Okay the first thing I see wrong here is that is an old router.
Wireless G is pretty crummy. It means your maximum wireless internet speed will be 54Mbps, which converted to file byte transfer rate is actually 6.75MBps (bits versus bytes).
That might seem fast, but it's wishful thinking. There are a lot of factors that can get in the way of that speed. A lot of the time the router just has crummy hardware in it that doesn't have the processing power to give you the speed you are supposed to get. On my old Wireless G router I typically saw speeds closer to 1MBps, and that is pretty common if you look at the average benchmarks for Wireless G routers.
Solution: You need a new router. Go for one with Wireless N, your new Macbook should have it if it is less than 3 years old. A lot of the Wireless N ones also broadcast in G as well so you won't have to upgrade networks cards on older computers, you just won't get the fast speed of Wireless N on the older ones that don't have wireless NICs that support it.
Most of this stuff sounds like Theme customization. It's done using a combination of CSS, PHP, and HTML.
There's more information on it in the official WordPress Codex: http://codex.wordpress.org/Theme_Development
As far as moving the header image from a single page, that is only possible by setting up individual page templates: http://codex.wordpress.org/Stepping_Into_Templates
If you want to really learn how all of this works, download some free Premium themes from a professional theme designer and check out their templates' code. I think probably the best ones are available for download here: http://www.woothemes.com/product-category/themes/free-themes/
Good question jshepp!
There's a few things to consider that could be causing lag (latency and/or packetloss) on your network.
The first thing I always look at is the Internet Service Provider (ISP) speed. Are you on Comcast or Verizon? Or do you have DSL / Satellite / Radio internet? Whichever company is providing you internet service should have you signed up for a specific speed. GD wrote a really informative article regarding testing your internet connection speed here: http://www.groovypost.com/howto/geek-stuff/understand-your-interent-connection-test-its-speed/. Make sure before doing a speed test that everything that could possibly use internet is shut down. Are you getting the advertised speed that your internet service provider claims to be giving you? It probably won't be as high as they say, but it should be at least close.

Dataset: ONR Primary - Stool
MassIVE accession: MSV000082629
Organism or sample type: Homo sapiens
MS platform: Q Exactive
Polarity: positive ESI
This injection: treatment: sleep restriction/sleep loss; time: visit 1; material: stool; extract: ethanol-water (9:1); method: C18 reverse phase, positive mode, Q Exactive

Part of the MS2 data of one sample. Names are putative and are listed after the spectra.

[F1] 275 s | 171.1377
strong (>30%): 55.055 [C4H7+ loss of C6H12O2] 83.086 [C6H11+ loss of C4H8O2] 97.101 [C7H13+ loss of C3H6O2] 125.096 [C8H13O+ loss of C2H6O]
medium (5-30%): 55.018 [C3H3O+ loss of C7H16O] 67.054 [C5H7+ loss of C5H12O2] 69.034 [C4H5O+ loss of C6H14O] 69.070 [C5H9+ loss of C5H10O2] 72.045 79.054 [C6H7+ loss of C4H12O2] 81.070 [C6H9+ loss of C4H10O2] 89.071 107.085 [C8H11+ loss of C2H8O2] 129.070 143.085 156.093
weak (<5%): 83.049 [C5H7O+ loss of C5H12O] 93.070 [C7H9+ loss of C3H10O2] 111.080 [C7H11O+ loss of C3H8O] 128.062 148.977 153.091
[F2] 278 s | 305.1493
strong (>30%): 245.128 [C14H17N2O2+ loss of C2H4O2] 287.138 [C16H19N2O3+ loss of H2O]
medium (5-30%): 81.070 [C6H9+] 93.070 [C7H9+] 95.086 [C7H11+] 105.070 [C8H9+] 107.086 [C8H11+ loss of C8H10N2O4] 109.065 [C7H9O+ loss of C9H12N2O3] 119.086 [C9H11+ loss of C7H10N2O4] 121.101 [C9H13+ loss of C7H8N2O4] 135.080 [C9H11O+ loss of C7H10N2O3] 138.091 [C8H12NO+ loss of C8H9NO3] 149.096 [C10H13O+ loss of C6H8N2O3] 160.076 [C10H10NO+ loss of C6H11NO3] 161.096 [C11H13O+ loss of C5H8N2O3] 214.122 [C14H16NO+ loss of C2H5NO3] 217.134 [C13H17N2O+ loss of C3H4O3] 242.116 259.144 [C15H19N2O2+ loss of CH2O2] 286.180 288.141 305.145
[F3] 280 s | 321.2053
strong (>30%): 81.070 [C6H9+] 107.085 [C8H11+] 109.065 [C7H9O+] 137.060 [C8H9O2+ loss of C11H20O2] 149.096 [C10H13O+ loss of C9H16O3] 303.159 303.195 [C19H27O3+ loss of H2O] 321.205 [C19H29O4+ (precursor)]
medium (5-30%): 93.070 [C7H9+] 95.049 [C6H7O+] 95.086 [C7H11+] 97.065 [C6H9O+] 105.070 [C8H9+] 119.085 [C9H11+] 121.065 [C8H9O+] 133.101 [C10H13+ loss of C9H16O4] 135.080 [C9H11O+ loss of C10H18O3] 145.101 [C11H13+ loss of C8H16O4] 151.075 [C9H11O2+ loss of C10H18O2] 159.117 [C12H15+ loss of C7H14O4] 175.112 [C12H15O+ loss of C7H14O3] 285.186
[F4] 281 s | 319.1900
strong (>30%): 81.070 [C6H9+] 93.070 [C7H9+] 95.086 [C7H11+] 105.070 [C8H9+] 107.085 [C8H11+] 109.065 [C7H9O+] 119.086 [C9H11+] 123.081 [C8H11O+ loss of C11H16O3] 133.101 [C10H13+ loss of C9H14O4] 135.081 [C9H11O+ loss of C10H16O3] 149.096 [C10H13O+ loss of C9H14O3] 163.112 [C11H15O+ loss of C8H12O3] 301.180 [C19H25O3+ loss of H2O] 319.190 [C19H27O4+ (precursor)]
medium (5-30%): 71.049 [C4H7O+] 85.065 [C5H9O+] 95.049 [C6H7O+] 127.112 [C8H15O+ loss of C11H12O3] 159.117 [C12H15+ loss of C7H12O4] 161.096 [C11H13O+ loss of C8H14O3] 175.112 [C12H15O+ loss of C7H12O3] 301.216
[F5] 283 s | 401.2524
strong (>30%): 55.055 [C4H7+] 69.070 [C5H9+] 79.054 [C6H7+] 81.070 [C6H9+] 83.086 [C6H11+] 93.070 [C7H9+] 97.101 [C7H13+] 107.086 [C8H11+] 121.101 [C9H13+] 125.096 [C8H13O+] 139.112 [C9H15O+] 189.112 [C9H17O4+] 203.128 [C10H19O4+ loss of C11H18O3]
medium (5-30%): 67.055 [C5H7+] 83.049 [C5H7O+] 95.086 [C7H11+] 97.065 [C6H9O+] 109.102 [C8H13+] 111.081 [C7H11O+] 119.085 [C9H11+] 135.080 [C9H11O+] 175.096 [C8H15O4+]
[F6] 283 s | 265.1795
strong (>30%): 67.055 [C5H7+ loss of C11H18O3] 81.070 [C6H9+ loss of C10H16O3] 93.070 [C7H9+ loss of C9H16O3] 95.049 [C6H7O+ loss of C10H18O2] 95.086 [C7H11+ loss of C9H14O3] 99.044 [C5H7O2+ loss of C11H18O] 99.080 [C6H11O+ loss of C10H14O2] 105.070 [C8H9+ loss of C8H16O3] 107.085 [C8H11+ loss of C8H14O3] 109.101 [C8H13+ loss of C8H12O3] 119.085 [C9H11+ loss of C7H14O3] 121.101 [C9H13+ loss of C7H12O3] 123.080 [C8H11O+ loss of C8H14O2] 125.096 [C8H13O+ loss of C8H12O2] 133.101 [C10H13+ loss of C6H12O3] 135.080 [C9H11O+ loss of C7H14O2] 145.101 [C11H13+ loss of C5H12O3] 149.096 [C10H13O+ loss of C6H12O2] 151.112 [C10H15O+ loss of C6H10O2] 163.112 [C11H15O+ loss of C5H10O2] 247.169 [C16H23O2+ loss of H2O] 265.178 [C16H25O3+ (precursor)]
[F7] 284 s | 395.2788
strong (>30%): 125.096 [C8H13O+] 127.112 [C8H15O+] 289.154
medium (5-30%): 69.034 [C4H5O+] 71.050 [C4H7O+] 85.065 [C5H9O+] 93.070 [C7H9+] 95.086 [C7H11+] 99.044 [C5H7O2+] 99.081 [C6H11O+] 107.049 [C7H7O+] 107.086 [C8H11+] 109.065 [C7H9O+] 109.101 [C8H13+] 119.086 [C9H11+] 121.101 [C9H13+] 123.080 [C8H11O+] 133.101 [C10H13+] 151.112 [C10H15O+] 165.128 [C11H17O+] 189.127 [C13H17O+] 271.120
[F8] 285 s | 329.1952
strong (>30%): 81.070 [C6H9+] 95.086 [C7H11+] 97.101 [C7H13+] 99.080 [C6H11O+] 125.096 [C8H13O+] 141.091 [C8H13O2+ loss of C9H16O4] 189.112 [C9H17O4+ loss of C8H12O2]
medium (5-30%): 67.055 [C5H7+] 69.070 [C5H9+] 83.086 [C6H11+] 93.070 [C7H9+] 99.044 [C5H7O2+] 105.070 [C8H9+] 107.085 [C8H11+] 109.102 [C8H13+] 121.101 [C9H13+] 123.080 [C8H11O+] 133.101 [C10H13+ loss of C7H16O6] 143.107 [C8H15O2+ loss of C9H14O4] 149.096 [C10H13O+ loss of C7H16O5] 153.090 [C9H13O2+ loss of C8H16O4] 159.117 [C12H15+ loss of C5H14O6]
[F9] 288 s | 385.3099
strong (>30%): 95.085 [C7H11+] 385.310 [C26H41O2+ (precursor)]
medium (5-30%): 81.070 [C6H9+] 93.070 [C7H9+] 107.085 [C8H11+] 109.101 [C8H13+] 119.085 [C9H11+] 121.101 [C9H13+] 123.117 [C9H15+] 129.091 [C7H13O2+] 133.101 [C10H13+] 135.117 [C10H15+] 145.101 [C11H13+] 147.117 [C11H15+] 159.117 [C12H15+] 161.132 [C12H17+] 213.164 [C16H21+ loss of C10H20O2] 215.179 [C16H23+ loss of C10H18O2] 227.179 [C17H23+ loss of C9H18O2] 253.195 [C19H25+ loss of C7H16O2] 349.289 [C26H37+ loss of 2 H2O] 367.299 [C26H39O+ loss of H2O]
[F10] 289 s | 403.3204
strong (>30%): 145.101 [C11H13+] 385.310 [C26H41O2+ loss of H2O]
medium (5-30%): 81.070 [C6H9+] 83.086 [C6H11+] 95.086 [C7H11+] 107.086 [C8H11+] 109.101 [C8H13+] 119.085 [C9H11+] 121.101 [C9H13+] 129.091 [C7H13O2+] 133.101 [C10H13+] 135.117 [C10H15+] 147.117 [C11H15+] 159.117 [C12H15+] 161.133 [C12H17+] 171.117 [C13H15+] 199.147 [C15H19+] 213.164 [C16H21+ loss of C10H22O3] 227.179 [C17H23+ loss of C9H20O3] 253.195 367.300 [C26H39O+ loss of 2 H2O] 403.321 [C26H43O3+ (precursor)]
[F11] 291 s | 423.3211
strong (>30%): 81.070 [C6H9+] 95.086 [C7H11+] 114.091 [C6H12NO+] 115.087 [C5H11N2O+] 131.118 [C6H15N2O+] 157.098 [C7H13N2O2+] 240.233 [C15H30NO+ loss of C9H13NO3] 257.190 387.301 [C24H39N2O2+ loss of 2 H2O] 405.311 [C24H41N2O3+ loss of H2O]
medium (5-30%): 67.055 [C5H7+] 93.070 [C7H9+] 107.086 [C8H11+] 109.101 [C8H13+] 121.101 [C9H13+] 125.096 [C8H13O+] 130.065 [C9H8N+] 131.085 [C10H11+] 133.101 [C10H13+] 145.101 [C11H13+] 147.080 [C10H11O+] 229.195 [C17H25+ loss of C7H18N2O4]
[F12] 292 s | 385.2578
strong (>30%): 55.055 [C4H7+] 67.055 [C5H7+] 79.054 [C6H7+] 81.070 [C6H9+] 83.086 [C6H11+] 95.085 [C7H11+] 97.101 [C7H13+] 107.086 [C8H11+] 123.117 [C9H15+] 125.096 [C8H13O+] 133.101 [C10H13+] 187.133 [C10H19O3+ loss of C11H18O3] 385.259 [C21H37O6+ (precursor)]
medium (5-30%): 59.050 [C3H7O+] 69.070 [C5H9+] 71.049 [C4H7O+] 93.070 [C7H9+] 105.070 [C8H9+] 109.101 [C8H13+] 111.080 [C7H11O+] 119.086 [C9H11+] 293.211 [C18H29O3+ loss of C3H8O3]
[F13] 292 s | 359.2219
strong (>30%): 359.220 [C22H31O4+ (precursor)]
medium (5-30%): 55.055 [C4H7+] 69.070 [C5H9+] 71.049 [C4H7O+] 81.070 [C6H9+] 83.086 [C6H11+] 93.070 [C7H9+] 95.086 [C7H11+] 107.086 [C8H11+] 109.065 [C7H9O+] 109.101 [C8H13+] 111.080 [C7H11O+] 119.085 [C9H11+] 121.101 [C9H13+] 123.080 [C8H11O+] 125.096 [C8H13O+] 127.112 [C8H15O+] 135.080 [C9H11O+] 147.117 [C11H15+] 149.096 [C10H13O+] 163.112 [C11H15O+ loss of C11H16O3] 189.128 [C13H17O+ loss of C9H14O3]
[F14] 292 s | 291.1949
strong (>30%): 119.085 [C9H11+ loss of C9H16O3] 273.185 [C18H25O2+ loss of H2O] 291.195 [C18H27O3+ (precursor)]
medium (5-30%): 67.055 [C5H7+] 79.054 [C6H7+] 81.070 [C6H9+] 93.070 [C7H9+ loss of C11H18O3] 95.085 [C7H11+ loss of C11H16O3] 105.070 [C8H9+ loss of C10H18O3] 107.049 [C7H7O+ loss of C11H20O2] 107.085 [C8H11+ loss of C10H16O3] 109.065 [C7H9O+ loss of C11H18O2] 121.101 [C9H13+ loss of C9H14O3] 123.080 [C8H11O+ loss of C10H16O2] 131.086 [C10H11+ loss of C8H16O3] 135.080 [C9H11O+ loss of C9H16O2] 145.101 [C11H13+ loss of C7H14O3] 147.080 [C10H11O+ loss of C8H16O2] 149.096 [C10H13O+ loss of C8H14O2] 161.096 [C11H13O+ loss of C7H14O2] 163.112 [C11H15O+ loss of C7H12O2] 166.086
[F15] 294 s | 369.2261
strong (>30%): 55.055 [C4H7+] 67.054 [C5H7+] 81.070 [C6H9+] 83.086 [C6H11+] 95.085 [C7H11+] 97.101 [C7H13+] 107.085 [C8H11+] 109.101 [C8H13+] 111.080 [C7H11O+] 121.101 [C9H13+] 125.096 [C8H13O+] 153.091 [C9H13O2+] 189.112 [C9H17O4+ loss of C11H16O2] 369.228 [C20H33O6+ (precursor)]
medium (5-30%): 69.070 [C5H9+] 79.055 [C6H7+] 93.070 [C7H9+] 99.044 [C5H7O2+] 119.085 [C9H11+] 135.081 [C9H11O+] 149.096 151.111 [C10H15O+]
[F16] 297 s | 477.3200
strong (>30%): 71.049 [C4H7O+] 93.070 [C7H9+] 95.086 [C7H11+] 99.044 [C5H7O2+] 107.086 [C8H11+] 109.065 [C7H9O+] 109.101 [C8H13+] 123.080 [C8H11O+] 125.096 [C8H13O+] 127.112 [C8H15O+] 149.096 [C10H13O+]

Once you know the speed you are supposed to be getting, you need to consider how much bandwidth is being used. Netflix for example, uses about 900 MB of data per hour of viewing, assuming you don't pause it and keep watching continuously. 900 MB of data per hour = a data transfer rate of 256 KB per second. Or in Internet Service Provider lingo, that's 2 Megabits used per second. So if your Internet Provider tells you that you have a 3 Megabit connection, this means that you're going to lag no matter what when someone is watching Netflix because it is using up the majority of your maximum connection speed.Note most DSL companies don't offer more than 5 Megabits, and satellite almost never does.
If you have a fast connection with your ISP, like anything over 20 Megabits, then you shouldn't be running into Netflix lag because of that. In this case it is indeed your router. If you believe this is the reason, it's likely because you have a cheap router that isn't capable of handling large traffic between multiple computers on your local network. In this case, you can try updating the firmware, or installing custom open-source firmware like DDWRT (which I highly recommend). But even then, if the router is too cheap it won't fix your problems. For example I had this issue with a router slowing down when I would transfer large files from one computer to the other over the wireless network. It completely locked up because it just couldn't handle such a large amount of traffic all at once. I updated the firmware, installed custom firmware, hacked it, tweaked it. It improved a little, but it still locked up in the end whenever I tried to transfer large files. To solve my problem, I had to just buy a new higher-quality router.
I doubt it is this, but the last possible thing that could be causing a problem is a weak wireless signal. How strong does your computer show your signal to be? If you switch to a wired physical cable connection does it improve any?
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